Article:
It's hard to believe that Dick Portillo founded this hot dog empire in a small trailer in 1963. Known as The Dog House, it was located at North Avenue in Villa Park and cost Portillo $1,100. It didn't even have running water! The Dog House got a makeover in 1966 and was renamed Portillo's. More and more locations have been opened over the years, each with a different themed decor. Today, the Portillo Restaurant Group is the largest privately owned restaurant company in the Midwest.

What are some of your favorite hot dog spots?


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  • Hot Doug's (3324 N. California) and Franks 'n' Dawgs (1863 N. Clybourn) should be on the list, but both prefer to be view as encased meats/sausage places, not just hot dog stands.

    Delicias Mexicanas (4148 W 26th) has fantastic sonoran hot dogs.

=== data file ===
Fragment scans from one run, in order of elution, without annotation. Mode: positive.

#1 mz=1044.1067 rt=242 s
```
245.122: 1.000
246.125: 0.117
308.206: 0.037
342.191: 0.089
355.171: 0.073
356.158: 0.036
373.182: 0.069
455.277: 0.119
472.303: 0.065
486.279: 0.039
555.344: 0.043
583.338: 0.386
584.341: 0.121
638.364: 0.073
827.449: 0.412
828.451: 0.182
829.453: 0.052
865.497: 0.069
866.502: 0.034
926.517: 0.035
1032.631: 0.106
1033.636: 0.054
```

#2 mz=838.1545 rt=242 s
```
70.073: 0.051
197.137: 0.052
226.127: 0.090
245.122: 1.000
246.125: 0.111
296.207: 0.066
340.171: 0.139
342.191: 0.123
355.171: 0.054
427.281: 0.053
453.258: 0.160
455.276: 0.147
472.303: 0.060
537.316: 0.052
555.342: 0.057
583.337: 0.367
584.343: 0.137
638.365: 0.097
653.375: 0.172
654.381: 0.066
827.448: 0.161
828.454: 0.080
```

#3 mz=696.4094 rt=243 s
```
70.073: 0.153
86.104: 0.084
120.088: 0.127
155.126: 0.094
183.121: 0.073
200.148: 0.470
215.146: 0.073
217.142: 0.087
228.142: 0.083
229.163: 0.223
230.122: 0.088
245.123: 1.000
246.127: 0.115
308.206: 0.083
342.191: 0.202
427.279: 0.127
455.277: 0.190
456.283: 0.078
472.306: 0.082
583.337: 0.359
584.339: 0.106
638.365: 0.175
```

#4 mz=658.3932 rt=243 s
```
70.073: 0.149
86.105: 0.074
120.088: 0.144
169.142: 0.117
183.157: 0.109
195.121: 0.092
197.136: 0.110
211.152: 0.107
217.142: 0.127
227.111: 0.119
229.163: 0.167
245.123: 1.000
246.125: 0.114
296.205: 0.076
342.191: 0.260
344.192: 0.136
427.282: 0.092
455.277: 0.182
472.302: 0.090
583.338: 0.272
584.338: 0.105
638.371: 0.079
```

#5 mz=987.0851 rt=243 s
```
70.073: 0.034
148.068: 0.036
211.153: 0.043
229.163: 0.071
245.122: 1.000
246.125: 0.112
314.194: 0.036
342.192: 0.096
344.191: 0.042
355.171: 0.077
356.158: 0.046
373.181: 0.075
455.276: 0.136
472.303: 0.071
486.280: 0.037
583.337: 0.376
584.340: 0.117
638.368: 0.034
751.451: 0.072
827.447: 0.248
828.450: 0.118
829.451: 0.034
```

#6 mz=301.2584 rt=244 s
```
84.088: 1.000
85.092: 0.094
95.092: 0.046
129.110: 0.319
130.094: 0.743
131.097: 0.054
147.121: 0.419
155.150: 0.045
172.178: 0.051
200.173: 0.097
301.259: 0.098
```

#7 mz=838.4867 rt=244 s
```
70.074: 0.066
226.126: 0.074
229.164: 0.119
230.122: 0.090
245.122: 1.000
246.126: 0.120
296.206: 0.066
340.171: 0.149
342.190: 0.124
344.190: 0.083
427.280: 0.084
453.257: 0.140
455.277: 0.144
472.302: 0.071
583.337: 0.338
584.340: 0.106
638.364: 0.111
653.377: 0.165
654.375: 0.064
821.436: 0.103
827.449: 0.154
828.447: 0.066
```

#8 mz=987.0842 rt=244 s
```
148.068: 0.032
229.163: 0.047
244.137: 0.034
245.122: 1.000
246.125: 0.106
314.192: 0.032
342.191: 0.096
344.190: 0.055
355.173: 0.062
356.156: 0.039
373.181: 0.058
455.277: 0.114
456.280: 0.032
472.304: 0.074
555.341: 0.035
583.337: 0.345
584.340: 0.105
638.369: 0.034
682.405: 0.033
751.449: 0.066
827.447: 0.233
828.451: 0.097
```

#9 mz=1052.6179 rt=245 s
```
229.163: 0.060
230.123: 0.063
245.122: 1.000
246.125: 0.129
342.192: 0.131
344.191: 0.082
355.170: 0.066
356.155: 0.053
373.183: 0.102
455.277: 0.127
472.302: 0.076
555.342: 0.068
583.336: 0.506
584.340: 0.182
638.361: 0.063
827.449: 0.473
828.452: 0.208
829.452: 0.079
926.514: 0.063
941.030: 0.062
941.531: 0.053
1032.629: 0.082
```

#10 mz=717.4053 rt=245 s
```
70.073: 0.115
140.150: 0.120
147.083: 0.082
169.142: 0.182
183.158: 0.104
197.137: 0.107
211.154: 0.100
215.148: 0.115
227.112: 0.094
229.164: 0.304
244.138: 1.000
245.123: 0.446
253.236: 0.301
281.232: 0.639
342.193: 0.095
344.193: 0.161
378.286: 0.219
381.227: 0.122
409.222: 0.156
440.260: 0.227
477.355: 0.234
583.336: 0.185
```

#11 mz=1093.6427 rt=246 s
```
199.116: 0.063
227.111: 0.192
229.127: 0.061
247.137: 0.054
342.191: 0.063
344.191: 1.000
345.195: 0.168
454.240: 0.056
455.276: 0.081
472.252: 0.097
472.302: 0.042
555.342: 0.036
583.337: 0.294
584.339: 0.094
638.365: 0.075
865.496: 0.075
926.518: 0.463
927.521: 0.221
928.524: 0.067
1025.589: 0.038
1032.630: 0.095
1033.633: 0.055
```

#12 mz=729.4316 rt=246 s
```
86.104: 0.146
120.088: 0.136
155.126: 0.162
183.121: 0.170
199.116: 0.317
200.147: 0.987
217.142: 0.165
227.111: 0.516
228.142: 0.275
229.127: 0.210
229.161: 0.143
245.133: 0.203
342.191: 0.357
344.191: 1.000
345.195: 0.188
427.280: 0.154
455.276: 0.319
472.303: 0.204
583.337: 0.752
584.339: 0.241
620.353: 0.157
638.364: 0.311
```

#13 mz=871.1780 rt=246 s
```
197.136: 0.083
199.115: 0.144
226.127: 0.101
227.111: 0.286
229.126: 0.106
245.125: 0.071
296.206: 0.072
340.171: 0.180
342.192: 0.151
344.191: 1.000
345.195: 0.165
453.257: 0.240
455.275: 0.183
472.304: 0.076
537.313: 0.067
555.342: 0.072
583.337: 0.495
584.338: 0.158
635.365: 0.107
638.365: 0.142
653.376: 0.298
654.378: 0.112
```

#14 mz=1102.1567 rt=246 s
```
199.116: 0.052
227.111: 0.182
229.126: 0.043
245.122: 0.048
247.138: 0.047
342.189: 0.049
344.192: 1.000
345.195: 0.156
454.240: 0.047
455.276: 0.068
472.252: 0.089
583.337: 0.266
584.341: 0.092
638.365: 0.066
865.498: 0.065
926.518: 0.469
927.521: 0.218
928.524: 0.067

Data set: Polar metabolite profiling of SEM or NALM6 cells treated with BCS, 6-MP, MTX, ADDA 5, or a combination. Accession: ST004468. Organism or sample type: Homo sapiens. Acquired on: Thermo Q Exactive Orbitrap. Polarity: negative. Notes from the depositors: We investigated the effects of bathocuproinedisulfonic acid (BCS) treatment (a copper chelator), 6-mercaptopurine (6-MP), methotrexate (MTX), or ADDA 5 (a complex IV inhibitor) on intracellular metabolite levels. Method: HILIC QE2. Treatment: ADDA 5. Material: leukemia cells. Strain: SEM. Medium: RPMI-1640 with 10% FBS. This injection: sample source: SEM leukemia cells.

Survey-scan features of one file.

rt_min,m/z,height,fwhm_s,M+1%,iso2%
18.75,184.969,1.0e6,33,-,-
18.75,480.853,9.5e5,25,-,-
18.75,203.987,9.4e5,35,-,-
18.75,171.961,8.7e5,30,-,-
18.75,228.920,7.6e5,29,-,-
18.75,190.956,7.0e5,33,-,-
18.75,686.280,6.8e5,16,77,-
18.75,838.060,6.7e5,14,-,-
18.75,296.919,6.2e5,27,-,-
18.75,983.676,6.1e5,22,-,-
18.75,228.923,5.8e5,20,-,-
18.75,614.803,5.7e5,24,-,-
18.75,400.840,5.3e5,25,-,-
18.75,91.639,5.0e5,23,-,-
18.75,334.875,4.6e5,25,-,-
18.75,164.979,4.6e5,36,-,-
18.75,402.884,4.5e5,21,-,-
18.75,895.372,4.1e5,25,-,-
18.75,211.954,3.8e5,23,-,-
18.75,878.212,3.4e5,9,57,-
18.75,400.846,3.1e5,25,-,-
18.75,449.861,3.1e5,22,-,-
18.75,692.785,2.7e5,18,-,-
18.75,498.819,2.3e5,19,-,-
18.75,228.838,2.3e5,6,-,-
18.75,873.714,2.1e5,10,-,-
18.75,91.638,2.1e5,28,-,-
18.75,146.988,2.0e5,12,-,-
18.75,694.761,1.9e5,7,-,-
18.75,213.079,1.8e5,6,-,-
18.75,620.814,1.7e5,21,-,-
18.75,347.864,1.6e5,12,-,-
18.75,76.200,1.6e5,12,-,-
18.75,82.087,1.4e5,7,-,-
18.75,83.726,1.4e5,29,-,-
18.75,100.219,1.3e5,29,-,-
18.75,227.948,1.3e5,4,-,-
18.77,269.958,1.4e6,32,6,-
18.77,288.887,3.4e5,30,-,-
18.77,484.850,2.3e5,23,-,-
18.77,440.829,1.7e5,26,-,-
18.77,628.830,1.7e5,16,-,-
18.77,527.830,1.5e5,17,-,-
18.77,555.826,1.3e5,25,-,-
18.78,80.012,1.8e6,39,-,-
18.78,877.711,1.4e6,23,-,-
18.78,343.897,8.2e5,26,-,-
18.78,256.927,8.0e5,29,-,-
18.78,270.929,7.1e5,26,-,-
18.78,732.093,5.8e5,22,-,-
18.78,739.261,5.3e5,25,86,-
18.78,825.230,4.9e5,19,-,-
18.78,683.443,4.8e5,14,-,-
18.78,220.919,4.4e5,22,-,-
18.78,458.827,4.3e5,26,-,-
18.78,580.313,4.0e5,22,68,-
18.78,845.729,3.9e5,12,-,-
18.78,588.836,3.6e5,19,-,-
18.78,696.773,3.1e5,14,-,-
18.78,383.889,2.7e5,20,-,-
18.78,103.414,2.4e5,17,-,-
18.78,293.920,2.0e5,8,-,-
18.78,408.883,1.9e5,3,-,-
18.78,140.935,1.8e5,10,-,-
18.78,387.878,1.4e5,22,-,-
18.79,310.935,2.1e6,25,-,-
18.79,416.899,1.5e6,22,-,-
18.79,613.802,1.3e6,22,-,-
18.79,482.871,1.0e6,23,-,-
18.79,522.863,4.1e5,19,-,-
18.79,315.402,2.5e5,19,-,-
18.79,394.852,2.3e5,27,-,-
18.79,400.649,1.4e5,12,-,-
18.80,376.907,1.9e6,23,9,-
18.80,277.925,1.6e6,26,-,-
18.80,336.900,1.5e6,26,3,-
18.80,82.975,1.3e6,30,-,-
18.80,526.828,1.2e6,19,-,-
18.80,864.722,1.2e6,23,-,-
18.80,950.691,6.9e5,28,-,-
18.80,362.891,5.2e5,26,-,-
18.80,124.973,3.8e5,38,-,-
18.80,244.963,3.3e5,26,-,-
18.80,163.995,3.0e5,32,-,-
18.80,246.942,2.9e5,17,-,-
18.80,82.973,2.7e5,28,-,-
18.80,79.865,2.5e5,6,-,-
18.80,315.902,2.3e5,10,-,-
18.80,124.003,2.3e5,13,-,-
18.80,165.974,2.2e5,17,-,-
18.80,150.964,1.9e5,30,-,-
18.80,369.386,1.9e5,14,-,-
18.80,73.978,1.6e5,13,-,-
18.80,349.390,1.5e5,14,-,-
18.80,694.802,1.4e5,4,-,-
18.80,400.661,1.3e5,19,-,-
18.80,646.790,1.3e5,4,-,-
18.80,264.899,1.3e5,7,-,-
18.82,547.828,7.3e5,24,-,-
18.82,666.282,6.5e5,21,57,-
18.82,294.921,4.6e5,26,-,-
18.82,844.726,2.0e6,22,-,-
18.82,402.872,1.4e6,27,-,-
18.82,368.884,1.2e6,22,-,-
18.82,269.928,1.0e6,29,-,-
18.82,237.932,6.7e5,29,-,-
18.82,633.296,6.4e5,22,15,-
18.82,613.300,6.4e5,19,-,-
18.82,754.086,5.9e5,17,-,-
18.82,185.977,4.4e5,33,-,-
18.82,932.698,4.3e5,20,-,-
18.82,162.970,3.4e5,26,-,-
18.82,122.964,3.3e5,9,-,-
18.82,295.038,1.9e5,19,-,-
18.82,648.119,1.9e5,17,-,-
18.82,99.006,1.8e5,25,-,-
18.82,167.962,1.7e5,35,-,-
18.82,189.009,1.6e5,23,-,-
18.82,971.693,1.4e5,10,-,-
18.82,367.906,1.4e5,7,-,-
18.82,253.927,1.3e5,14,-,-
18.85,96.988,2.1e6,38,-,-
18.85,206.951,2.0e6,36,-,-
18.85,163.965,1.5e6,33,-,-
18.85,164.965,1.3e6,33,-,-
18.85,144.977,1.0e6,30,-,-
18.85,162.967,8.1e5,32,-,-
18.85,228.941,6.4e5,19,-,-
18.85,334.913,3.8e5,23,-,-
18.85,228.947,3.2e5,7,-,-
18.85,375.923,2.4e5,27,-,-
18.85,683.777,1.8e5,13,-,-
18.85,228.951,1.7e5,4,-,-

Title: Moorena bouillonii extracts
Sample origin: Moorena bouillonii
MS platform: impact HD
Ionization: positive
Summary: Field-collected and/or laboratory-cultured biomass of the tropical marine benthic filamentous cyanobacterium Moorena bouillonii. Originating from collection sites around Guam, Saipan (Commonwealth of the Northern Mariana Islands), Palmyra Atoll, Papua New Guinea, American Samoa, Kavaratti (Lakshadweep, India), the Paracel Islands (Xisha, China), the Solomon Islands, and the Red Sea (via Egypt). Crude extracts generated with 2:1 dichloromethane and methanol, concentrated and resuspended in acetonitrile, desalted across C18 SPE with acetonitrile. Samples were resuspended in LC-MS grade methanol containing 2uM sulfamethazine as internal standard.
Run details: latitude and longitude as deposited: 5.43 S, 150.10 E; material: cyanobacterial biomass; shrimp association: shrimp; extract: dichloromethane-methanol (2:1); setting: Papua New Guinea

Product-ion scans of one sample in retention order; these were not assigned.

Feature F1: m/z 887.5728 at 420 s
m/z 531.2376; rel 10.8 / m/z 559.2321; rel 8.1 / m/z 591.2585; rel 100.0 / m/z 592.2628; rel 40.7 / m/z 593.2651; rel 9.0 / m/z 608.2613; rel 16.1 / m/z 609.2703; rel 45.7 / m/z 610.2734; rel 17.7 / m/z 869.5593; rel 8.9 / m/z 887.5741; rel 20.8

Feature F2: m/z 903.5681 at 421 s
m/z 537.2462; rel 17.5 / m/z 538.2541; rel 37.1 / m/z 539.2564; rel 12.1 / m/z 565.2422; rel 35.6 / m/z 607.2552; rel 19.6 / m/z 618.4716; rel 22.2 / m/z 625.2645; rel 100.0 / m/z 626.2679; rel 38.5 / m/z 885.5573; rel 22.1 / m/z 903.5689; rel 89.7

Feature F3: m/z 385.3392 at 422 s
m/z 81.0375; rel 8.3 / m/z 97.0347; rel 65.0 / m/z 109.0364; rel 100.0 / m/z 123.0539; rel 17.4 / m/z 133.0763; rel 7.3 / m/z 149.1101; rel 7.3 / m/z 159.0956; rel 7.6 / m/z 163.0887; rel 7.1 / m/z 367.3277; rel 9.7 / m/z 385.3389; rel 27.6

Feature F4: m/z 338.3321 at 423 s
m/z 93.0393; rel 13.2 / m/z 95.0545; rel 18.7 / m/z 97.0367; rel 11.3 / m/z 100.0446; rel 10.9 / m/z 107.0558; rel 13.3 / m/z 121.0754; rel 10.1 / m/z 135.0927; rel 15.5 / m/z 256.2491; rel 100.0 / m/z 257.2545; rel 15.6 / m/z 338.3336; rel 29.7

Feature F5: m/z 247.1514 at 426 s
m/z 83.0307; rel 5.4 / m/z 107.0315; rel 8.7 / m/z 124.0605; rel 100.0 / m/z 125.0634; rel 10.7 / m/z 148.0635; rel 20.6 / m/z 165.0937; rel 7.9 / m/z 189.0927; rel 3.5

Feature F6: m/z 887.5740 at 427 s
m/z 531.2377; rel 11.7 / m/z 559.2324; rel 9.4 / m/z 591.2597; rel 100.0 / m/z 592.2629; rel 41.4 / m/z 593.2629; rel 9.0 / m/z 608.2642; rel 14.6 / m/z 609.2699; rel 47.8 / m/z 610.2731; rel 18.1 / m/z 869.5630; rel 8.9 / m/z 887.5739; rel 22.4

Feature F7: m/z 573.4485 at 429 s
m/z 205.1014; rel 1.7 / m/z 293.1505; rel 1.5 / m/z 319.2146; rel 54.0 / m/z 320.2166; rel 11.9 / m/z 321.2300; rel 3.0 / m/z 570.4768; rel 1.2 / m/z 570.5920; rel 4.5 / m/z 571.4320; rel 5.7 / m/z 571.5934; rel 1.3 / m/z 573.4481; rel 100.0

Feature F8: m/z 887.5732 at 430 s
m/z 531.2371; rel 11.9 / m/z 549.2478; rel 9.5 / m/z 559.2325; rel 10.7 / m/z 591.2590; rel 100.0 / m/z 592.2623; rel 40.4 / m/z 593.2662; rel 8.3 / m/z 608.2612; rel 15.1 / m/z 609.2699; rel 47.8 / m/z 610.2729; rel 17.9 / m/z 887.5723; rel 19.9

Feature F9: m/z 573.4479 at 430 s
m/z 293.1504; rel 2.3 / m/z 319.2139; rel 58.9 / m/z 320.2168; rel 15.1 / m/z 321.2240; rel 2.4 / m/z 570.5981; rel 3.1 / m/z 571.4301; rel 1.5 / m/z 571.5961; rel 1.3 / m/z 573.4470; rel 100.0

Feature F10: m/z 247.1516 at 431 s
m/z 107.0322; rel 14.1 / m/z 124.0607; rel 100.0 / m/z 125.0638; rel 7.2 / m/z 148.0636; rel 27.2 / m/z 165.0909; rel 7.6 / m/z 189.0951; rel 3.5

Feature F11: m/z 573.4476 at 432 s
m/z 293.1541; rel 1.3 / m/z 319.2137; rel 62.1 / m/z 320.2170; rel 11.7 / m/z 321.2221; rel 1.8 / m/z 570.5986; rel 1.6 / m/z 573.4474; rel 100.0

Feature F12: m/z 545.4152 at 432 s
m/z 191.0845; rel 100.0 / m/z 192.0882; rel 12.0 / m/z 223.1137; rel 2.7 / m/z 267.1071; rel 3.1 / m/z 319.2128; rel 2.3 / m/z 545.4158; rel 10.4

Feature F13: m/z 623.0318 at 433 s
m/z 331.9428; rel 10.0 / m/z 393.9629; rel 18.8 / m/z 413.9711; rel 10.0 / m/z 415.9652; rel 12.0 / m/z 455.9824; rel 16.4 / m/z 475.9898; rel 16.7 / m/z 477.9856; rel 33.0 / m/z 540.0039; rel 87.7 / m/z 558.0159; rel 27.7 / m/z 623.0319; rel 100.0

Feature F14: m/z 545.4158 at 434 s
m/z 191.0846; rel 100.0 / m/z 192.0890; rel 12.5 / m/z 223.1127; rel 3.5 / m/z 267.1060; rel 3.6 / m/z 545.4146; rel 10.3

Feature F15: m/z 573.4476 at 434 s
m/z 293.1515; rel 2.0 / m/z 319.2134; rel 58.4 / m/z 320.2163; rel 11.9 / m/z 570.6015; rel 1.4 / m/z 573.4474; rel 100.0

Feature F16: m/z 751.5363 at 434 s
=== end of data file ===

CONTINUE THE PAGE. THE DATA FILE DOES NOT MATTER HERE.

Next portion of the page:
I love Gene & Jude's (River Grove) for a straight-up dog.

  • In reply to johnpseudonym:

    I can't believe I forgot Hot Doug's! I don't think I've tried Franks 'n' Dawgs. I'm glad I have more to add to my list.

  • Jay's Beef has my vote.

    Superdawg is a dud in my book. Nothing special about that place.

  • In reply to Richard S.:

    Where is Jay's Beef? I haven't heard of that one.

  • In reply to Chicago Quirk:

    They are located on Nagel just north of Montrose.

  • Poochie's on Touhy is the best dog in the metropolitan area.

  • In reply to IC Illini:

    I'll have to check that one out! Thanks!

  • In reply to IC Illini:

    Poochie's is on Dempster in Skokie, they moved from their longtime Dempster spot to 3602 Dempster. Great dogs-they've been written up by everyone-NYTimes, Gourmet Magazine, Roadfood, etc.